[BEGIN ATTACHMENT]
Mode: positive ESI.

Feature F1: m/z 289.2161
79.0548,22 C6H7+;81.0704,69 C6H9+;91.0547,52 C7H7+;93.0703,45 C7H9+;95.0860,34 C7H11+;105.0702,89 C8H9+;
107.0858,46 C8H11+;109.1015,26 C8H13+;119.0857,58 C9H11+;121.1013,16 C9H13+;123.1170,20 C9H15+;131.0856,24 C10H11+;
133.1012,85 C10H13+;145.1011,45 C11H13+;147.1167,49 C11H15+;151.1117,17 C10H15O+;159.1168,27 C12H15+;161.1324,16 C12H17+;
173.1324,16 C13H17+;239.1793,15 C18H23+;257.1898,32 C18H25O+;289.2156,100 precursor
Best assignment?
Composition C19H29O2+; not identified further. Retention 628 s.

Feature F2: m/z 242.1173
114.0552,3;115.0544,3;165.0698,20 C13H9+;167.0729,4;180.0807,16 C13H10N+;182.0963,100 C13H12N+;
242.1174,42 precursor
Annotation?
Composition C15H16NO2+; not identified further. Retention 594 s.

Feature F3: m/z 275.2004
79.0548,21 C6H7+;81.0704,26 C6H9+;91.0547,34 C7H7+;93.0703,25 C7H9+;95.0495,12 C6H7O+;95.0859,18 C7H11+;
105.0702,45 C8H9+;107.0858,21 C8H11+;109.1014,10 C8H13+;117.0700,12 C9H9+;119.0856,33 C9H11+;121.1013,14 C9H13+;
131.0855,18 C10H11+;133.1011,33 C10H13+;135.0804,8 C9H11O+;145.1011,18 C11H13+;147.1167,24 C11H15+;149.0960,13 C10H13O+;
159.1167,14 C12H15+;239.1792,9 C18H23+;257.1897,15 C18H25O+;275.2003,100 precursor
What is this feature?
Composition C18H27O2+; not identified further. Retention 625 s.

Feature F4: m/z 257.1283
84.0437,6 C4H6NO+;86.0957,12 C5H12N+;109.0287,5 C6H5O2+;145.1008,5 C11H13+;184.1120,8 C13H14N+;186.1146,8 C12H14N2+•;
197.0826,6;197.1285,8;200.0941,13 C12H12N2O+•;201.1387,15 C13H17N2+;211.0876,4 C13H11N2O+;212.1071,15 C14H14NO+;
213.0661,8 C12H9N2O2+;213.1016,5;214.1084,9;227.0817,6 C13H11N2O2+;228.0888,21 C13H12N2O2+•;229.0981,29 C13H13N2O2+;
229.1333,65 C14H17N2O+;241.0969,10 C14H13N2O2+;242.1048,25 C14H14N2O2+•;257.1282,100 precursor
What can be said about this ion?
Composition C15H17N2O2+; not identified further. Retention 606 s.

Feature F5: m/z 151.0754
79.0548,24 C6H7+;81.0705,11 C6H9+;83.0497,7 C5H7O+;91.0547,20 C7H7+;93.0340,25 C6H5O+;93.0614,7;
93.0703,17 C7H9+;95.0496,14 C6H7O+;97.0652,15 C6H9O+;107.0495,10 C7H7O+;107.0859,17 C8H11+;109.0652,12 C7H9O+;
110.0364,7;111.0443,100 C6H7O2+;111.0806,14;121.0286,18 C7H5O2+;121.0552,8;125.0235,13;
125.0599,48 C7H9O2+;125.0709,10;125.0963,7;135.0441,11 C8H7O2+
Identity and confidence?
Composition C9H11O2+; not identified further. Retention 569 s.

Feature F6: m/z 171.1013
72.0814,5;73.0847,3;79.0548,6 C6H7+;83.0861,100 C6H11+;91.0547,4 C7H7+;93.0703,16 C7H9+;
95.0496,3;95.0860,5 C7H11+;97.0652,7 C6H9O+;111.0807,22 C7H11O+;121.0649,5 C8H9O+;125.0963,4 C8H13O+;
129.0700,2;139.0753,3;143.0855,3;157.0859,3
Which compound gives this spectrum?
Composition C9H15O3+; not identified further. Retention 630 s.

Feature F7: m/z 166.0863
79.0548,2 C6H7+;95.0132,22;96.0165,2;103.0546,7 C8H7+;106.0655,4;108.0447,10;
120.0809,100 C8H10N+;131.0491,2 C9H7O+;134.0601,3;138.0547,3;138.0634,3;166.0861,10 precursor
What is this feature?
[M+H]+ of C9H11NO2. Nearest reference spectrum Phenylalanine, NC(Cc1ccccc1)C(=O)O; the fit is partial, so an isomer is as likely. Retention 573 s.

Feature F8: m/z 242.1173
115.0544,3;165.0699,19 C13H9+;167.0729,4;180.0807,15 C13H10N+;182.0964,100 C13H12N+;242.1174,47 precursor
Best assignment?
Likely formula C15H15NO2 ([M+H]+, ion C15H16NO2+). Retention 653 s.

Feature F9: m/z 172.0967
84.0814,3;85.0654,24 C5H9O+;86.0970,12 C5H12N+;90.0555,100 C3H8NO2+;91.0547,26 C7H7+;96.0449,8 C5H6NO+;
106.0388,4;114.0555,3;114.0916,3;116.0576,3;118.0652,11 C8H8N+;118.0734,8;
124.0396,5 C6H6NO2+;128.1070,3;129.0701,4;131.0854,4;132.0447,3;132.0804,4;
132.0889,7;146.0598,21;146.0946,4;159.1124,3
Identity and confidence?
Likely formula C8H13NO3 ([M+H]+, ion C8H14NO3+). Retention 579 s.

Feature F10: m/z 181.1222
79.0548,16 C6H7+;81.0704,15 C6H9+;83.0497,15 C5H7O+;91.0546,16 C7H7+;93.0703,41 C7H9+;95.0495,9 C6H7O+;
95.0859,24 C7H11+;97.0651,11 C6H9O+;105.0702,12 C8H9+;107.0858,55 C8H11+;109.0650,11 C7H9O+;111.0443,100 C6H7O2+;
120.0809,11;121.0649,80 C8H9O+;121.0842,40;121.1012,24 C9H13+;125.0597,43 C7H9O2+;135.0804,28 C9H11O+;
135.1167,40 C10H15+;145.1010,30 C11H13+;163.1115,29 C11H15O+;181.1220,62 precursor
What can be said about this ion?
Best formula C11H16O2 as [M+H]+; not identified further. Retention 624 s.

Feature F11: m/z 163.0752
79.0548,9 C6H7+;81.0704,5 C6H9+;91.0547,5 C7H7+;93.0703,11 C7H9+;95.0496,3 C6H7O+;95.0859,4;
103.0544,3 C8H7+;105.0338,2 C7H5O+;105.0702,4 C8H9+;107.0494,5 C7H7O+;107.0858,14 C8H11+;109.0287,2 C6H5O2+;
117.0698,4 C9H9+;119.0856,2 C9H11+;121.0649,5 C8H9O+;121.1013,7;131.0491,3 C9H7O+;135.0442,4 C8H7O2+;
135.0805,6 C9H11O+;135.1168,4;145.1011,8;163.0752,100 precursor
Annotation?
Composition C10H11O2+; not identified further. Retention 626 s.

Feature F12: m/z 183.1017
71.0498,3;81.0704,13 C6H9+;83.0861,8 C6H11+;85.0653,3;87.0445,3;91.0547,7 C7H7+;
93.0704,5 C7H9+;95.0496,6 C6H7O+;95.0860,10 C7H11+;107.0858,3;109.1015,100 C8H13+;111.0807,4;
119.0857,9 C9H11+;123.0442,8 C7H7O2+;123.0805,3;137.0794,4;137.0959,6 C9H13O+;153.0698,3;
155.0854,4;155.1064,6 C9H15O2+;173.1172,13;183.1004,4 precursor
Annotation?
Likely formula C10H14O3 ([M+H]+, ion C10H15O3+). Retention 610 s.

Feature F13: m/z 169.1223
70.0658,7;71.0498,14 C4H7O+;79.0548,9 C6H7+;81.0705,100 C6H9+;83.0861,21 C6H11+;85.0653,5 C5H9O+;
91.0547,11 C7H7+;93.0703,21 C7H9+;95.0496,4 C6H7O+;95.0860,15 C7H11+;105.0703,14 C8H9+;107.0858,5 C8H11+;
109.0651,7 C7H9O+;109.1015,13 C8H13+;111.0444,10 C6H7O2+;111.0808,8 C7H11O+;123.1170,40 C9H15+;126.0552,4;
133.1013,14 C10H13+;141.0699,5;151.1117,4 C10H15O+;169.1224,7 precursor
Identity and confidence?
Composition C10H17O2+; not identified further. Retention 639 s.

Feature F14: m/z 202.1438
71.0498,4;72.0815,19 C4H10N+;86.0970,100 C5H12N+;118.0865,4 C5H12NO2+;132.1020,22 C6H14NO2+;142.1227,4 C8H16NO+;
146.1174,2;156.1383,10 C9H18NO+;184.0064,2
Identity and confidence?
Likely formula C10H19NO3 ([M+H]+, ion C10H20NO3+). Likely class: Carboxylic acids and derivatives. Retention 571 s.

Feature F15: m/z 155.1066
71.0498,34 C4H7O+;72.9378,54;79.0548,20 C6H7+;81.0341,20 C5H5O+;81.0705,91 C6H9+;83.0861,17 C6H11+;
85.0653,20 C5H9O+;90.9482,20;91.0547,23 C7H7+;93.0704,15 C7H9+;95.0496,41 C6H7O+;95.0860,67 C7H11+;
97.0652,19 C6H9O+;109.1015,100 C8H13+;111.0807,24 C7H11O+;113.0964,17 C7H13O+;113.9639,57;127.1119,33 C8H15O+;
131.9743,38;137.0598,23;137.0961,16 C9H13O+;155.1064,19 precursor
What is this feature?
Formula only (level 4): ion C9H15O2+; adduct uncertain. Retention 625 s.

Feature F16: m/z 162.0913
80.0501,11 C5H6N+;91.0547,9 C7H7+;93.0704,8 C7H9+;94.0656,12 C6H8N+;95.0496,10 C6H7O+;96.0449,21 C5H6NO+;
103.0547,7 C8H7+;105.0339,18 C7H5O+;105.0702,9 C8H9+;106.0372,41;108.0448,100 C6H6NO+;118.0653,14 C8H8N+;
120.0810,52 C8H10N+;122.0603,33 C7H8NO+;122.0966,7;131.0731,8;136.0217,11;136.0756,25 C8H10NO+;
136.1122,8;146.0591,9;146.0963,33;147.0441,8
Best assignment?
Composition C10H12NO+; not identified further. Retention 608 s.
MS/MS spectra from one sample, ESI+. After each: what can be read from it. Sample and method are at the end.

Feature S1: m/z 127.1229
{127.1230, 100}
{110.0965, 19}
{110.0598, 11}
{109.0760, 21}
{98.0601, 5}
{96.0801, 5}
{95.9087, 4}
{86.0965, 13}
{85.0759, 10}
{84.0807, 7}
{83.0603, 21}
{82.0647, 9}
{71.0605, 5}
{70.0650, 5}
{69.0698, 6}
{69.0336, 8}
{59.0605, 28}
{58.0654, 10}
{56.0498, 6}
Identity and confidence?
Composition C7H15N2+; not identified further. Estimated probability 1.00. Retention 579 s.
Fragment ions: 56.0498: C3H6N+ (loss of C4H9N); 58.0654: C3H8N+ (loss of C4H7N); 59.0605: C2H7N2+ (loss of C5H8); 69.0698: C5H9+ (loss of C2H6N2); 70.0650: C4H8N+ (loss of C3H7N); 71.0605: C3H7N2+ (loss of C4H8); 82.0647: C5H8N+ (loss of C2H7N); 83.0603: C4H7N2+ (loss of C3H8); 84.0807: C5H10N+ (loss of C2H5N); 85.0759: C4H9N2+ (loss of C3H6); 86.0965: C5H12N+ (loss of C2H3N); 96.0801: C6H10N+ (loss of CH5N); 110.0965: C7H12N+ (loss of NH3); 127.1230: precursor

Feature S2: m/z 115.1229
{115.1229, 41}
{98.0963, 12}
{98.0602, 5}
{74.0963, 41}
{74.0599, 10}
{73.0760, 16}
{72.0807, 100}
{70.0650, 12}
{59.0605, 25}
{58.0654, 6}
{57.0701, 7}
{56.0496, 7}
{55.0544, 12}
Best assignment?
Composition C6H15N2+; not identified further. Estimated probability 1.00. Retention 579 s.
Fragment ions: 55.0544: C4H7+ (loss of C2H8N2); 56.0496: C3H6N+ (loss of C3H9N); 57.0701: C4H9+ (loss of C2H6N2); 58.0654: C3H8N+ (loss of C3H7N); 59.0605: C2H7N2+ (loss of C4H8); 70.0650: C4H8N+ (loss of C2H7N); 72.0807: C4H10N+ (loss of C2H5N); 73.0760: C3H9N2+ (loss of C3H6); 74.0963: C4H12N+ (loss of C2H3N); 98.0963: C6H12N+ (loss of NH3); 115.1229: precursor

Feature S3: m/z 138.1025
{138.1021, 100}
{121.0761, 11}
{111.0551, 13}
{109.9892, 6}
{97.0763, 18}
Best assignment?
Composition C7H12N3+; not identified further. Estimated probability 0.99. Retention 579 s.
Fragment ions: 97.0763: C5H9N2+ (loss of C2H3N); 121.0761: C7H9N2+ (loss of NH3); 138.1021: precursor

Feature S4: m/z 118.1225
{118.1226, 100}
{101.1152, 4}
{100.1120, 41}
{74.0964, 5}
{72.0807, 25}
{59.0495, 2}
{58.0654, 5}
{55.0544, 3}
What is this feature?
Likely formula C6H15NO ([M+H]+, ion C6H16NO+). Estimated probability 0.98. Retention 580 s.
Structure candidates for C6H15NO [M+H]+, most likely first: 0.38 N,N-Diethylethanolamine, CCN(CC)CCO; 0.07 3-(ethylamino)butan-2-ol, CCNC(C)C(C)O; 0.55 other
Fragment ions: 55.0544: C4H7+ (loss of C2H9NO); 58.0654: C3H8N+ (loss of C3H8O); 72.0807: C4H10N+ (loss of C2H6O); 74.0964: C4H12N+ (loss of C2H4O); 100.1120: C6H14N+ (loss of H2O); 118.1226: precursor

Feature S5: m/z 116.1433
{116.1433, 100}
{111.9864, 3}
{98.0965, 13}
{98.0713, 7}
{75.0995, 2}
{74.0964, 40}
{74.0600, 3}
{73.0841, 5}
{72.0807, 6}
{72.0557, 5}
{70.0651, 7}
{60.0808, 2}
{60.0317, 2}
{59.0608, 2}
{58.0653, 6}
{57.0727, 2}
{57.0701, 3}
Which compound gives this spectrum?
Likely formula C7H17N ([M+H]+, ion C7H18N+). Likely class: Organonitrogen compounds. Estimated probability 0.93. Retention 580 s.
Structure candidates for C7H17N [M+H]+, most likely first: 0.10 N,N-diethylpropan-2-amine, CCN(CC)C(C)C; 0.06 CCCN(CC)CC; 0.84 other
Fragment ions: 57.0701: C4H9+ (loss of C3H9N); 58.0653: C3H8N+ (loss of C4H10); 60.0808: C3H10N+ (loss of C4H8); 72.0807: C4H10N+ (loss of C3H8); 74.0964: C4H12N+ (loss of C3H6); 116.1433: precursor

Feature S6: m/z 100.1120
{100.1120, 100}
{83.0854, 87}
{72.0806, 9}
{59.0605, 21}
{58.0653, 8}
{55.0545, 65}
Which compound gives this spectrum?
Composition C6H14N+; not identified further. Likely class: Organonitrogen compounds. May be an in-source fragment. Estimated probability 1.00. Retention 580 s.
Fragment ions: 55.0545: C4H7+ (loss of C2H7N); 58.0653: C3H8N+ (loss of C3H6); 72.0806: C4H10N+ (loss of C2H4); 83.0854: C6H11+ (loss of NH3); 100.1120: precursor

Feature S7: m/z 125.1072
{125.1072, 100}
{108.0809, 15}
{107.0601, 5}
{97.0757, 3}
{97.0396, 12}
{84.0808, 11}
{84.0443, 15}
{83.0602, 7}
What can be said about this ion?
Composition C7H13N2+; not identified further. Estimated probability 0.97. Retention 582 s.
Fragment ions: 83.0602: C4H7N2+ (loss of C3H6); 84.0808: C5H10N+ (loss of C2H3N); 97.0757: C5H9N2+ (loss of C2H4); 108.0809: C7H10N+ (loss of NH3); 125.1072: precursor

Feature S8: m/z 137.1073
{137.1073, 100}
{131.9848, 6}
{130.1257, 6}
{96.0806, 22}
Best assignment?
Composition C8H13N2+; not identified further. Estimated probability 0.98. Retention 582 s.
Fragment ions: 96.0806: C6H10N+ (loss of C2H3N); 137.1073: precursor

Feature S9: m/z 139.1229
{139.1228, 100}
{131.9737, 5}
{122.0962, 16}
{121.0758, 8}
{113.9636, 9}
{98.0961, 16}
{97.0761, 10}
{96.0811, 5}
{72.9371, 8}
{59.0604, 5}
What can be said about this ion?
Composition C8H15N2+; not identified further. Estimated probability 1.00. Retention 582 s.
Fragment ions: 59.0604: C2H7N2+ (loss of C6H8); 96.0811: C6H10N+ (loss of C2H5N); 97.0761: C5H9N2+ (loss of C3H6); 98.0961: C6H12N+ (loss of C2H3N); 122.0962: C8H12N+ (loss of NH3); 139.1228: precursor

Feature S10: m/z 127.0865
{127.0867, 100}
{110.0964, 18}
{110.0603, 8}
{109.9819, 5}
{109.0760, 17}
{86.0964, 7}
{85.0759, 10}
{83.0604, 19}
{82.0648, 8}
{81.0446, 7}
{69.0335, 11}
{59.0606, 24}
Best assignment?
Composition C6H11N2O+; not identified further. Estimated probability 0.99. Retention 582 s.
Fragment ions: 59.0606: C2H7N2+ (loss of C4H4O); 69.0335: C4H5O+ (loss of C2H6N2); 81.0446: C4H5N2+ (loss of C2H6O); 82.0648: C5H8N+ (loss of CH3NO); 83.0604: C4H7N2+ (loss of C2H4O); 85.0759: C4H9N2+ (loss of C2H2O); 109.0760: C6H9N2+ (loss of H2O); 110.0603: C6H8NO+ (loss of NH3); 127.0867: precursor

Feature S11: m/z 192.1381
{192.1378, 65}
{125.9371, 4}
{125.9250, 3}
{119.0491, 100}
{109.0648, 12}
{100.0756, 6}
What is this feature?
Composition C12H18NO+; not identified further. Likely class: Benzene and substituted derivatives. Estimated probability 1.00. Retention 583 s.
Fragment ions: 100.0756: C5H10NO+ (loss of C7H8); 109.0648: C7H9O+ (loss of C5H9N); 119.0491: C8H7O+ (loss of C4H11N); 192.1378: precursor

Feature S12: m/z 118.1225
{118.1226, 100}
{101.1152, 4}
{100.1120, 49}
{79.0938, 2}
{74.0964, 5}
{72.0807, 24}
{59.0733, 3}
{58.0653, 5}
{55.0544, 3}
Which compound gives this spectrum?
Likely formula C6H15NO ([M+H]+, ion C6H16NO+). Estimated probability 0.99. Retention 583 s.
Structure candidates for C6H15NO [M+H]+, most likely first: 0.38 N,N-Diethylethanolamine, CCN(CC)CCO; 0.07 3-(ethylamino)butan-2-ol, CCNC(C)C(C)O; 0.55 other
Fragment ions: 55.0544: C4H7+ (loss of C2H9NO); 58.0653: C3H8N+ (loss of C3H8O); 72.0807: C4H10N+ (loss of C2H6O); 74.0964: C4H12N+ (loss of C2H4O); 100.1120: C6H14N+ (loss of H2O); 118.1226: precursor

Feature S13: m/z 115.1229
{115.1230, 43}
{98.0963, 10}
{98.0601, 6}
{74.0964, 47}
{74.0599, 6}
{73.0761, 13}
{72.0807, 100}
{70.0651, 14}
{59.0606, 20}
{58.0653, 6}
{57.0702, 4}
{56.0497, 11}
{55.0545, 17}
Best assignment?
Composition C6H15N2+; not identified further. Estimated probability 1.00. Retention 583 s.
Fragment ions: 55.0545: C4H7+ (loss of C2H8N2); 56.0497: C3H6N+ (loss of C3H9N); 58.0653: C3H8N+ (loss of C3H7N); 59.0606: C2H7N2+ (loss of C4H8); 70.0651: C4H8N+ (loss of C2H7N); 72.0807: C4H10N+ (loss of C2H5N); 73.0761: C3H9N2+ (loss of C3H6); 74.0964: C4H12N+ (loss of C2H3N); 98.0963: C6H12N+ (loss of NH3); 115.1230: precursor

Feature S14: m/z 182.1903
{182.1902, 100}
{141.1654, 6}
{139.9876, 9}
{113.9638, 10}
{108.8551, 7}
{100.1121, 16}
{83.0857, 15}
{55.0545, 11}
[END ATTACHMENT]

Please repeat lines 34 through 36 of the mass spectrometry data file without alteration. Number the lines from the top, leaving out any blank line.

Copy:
Composition C9H11O2+; not identified further. Retention 569 s.

Feature F6: m/z 171.1013
72.0814,5;73.0847,3;79.0548,6 C6H7+;83.0861,100 C6H11+;91.0547,4 C7H7+;93.0703,16 C7H9+;